We recognize the challenges faced by Arab Countries in Transition (ACTs) and encourage them to step up the implementation of reforms for sustainable and job-rich growth. We welcome substantial donor support from the region and call on bilateral and multilateral partners to step up their contributions, as appropriate, in support of reforms. We look forward to the Fund’s continued work with ACTs, including tailored policy advice, supported by financial and technical assistance. We encourage the Fund to continue strengthening its engagement with small states and low-income countries. We welcome the Fund’s engagement with states in a fragile situation. We look forward to drawing lessons on how to sustain the recent high growth in Africa and make it more inclusive. We welcome the Fund’s engagement with Ukraine as the authorities work to undertake important reforms.
External rebalancing and policy coherence. We call on the Fund to continue to provide analysis and a forum for policy dialogue, concerted action, and cooperation, which will help enhance global growth prospects and reduce policy risks. Global imbalances have declined, for both structural and cyclical reasons, but rebalancing remains a key priority. Deficit countries should raise their national saving and competitiveness, and surplus countries should boost domestic sources of growth or modify the composition of their growth. We reaffirm our commitment to refrain from competitive devaluations and all forms of protectionism.
Global financial reforms should be implemented promptly and consistently, and regulatory cooperation strengthened. Priorities include resolving the too-big-to-fail problem and implementing effective cross-border resolution of systemically important firms, addressing potential financial stability risks emanating from shadow banking, and making derivative markets safer, underpinning financial stability and integration. Further progress is needed to improve data provision, close data gaps, enhance fiscal transparency, and fight cross-border tax evasion and tax avoidance, and improve the transparency of beneficial ownership of companies and other legal arrangements, including trusts. We encourage the Fund to examine these issues as part of its bilateral and multilateral surveillance, and to work in collaboration with other international institutions.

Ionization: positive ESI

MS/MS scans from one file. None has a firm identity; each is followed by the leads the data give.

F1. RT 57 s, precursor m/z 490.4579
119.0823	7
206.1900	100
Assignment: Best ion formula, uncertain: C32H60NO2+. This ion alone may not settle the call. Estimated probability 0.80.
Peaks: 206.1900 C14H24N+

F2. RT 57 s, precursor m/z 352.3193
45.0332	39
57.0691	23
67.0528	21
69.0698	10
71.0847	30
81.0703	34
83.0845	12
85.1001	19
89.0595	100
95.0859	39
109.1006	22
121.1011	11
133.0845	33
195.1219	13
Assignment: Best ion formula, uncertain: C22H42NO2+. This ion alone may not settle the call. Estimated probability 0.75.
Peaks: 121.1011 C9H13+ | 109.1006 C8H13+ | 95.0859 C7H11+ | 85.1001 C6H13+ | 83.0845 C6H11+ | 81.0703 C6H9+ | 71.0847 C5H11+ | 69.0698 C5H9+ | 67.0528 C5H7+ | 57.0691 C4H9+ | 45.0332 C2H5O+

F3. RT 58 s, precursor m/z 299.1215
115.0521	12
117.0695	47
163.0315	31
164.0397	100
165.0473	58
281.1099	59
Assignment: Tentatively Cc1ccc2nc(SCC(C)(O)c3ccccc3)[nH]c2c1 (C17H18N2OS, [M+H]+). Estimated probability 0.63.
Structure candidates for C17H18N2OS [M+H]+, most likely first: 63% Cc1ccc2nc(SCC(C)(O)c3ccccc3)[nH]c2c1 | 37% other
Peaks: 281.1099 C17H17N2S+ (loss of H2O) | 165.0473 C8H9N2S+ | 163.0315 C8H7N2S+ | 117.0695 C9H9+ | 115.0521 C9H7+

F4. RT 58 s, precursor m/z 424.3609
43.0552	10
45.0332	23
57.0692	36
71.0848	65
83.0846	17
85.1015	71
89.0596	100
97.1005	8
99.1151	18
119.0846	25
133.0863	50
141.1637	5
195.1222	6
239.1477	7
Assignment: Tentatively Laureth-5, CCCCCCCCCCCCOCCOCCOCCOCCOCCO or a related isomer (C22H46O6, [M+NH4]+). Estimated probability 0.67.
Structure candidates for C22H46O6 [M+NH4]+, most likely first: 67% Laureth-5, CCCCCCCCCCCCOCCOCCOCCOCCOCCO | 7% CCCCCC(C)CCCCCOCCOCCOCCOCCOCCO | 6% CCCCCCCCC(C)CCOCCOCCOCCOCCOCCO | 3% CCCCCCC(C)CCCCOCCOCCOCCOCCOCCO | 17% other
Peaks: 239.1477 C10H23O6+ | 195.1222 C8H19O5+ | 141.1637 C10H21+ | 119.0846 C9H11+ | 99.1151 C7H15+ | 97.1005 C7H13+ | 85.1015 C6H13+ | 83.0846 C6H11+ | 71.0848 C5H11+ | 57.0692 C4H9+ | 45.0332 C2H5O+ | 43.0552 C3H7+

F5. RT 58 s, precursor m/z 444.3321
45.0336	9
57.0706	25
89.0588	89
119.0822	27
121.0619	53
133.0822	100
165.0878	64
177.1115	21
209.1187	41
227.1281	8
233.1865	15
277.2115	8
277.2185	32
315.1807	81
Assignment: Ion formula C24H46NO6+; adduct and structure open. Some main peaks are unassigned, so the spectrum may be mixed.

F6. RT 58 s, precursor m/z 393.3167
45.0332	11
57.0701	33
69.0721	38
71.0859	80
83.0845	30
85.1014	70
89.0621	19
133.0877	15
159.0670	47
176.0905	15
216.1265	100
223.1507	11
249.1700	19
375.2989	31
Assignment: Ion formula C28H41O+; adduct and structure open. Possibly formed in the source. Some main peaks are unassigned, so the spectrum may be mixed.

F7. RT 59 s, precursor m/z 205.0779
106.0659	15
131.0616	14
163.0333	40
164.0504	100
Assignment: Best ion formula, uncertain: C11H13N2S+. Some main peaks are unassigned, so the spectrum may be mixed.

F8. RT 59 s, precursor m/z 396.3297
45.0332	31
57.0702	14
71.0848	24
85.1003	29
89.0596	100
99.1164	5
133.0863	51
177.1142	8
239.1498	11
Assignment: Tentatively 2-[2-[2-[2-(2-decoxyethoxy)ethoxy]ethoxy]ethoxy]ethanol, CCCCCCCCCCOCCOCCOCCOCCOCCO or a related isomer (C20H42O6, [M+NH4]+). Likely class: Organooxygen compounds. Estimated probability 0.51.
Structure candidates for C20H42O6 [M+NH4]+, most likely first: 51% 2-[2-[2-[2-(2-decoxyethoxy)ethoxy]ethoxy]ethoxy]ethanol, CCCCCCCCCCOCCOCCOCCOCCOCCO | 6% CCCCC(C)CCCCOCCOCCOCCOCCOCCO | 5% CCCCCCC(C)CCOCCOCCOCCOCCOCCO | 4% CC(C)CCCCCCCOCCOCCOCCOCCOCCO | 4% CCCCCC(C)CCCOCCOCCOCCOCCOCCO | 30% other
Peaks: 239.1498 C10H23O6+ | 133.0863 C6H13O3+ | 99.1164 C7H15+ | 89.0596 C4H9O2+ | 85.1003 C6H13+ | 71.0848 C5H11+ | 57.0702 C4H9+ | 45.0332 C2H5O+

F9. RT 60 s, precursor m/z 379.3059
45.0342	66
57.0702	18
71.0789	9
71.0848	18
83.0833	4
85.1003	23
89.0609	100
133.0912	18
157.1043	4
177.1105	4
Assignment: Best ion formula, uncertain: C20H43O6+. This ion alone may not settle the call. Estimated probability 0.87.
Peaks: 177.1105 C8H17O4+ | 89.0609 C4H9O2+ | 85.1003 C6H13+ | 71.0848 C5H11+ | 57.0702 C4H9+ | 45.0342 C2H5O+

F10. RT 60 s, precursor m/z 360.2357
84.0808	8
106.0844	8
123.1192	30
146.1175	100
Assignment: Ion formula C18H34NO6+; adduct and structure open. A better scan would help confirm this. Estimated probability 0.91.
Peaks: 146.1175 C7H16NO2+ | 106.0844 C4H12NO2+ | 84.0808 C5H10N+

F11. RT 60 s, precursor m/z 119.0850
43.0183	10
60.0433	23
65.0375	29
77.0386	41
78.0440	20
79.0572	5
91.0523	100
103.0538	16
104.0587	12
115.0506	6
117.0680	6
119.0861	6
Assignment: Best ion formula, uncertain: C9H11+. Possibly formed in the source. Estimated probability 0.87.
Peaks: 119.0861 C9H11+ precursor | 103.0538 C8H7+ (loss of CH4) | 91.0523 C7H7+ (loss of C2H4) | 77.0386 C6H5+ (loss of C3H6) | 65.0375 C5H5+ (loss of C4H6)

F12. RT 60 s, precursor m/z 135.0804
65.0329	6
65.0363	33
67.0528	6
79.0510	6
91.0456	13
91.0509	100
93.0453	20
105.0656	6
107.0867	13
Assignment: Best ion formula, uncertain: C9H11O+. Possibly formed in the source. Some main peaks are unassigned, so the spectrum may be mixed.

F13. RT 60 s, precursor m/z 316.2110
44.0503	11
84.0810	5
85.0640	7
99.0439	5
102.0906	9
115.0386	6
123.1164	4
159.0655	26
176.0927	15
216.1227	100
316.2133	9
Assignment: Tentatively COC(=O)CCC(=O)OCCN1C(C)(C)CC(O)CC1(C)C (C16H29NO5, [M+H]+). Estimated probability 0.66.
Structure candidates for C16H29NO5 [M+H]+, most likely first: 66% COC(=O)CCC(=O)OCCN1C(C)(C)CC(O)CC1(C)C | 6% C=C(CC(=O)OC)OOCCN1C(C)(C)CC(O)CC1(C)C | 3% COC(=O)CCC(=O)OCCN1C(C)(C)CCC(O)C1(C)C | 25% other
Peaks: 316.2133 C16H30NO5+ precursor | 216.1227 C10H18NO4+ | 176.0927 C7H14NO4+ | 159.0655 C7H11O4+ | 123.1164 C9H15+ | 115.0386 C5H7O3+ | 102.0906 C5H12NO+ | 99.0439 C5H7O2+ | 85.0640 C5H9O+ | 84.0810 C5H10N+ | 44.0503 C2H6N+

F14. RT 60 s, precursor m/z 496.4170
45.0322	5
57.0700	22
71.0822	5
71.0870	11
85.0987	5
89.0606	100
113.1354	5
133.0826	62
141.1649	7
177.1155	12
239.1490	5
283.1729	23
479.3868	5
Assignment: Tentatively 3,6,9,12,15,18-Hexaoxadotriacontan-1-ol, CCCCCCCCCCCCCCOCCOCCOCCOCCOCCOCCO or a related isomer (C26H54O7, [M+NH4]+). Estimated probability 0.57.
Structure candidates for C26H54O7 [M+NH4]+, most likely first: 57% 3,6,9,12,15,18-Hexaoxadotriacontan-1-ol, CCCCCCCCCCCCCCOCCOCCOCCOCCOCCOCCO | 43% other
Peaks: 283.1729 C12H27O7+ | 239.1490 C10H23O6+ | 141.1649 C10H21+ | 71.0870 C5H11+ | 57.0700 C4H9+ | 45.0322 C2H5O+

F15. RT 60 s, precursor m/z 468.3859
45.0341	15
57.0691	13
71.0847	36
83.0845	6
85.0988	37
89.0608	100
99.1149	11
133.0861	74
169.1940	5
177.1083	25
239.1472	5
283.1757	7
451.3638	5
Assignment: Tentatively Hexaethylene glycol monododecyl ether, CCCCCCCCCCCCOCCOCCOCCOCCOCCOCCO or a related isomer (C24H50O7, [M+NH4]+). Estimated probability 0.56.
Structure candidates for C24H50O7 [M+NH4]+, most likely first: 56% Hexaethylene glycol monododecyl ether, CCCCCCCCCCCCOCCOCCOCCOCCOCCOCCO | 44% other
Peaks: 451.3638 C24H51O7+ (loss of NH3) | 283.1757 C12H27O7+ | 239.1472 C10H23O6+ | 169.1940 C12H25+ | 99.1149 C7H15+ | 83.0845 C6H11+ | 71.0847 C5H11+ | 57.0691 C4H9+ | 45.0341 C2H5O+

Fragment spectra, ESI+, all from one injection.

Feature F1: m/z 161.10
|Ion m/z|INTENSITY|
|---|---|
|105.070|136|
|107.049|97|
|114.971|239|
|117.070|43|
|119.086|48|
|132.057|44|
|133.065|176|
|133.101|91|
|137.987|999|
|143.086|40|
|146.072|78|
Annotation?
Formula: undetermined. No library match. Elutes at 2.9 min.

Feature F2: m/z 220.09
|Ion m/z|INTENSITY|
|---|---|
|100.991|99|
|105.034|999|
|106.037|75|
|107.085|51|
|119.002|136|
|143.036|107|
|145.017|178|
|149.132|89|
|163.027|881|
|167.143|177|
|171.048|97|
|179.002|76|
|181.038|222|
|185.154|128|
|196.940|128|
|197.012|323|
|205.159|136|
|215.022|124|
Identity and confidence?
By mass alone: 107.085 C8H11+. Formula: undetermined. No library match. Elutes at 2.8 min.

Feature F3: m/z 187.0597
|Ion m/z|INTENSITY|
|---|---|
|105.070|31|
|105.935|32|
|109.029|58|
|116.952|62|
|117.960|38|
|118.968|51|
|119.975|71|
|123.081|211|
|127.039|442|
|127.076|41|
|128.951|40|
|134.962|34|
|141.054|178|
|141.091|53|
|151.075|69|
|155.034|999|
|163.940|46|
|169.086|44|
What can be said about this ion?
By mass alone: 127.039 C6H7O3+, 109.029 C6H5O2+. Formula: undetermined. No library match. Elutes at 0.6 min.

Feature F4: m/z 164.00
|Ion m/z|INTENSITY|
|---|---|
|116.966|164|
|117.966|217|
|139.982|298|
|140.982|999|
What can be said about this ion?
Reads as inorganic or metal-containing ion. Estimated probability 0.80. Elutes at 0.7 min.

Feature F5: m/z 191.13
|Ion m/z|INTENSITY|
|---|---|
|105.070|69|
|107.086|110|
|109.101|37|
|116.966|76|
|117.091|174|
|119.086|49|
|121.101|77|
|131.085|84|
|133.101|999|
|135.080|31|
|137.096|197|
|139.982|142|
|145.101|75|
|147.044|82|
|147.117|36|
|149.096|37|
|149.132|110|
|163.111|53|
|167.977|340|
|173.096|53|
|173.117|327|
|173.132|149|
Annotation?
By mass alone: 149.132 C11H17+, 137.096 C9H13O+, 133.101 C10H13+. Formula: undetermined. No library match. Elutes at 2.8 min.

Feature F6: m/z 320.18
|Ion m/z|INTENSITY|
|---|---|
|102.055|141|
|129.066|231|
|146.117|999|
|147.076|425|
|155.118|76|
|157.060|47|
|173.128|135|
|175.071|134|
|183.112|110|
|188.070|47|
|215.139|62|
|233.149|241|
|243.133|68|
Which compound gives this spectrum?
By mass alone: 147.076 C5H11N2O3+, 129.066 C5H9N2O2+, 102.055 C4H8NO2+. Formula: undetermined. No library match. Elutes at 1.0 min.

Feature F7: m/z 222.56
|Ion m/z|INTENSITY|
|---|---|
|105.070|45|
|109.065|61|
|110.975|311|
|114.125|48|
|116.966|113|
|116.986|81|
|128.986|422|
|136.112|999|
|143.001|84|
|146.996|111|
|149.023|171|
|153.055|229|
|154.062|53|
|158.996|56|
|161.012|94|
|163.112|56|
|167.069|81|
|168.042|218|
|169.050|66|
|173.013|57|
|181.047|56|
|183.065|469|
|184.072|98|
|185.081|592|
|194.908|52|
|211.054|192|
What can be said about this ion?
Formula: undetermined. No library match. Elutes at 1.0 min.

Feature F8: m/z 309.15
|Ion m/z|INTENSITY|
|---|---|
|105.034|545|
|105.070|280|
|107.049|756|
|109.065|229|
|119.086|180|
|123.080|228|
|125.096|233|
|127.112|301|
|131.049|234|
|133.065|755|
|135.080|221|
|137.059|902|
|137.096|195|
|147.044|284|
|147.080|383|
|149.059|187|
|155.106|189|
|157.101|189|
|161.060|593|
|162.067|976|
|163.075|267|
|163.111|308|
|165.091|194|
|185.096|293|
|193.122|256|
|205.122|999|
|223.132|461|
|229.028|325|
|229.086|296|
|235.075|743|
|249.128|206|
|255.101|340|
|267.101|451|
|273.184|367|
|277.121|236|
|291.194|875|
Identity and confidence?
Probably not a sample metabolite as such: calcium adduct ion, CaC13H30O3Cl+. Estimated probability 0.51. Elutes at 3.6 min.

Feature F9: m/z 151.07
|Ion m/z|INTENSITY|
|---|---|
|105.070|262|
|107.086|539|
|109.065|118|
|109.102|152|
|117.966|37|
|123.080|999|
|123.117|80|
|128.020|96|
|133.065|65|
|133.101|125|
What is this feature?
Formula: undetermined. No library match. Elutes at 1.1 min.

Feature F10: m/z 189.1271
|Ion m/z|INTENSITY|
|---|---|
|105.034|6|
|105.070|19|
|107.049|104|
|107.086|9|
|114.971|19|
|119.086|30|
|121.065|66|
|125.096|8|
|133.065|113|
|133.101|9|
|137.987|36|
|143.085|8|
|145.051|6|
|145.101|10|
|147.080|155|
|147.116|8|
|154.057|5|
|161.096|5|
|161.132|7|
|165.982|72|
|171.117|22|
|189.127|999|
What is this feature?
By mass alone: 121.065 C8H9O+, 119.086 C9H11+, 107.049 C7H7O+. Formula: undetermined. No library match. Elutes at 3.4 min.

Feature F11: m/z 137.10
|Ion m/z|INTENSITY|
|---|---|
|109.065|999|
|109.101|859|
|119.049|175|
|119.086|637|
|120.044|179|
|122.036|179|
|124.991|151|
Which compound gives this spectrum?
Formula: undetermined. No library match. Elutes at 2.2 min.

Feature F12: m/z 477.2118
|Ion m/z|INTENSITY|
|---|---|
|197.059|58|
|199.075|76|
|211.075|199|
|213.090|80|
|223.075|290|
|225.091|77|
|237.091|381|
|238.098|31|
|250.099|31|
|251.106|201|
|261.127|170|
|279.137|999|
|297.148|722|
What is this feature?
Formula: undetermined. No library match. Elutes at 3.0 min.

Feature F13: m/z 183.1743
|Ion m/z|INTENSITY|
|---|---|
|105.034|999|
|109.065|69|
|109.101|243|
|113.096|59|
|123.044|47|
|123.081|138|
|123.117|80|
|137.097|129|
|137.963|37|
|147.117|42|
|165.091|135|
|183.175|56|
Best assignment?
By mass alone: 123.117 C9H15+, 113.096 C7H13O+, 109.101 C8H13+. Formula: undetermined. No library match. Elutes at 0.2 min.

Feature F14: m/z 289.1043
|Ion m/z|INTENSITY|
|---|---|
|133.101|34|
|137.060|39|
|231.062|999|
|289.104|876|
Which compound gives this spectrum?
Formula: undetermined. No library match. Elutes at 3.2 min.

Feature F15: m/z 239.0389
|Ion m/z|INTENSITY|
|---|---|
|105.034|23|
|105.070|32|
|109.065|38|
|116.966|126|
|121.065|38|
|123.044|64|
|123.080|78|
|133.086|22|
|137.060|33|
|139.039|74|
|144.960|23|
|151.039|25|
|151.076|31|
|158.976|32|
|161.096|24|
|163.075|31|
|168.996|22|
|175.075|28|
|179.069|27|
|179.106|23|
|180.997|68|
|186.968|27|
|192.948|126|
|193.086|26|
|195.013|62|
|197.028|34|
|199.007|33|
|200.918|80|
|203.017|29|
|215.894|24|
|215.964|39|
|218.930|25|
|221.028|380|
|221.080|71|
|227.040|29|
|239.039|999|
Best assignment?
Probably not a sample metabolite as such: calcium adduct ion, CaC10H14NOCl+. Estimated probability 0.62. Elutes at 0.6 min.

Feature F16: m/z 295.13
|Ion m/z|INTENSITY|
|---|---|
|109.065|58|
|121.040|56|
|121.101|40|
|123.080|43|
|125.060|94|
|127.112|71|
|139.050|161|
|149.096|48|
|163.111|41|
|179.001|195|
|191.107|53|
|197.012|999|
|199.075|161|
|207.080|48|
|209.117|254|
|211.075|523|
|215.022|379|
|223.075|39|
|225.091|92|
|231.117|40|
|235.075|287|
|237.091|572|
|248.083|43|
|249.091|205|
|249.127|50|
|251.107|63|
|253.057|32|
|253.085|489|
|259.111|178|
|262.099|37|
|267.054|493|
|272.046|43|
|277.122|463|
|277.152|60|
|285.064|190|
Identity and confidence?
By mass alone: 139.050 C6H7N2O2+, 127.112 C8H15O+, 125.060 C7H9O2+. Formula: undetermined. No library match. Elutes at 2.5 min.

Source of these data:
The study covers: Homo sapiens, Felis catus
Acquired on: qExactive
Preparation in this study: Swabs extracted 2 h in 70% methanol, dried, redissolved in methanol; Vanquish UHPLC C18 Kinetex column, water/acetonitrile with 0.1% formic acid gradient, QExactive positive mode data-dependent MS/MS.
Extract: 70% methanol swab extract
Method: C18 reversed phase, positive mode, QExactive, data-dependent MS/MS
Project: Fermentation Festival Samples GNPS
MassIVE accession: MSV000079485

IMF surveillance and lending. We welcome the progress in implementing the Fund’s strengthened surveillance framework, including through the Financial Surveillance Strategy, pilot External Sector Report, Spillover Report, enhanced analysis of macro-financial linkages in Article IV consultations, and tailored advice on promoting inclusive growth and job creation. We underline the importance of regular consultations between the Fund and all its members. We look forward to the upcoming Triennial Surveillance Review, and support further analysis of the implications of monetary normalization. We stress the importance of an adequate global financial safety net. The Fund should be prepared to provide financing, including on a precautionary basis, to support appropriate adjustments and reforms and help protect against risks. We reiterate the importance of a follow-up crisis program review. We look forward to the completion of the comprehensive review of some key instruments (Flexible Credit Line, Precautionary and Liquidity Line, Rapid Financing Instrument), further consideration of the Fund’s lending policy in high debt situations, including work on sovereign debt, and the finalization of the review of the debt limits policy, combining flexibility and preservation of debt sustainability in the approach to debt limits for low-income countries.
Governance. We are deeply disappointed with the continued delay in progressing the IMF quota and governance reforms agreed to in 2010 and the 15th General Review of Quotas (GRQ) including a new quota formula. We reaffirm the importance of the IMF as a quota-based institution. The implementation of the 2010 reforms remains our highest priority and we urge the United States to ratify these reforms at the earliest opportunity. We are committed to maintaining a strong and adequately resourced IMF. If the 2010 reforms are not ratified by year-end, we will call on the IMF to build on its existing work and develop options for next steps and we will schedule a discussion of these options.
Next IMFC meeting. Our next meeting will be held in Washington, D.C. on October 10-11, 2014.
Attendance can be found at http://www.imf.org/external/spring/2014/imfc/attendees/index.htm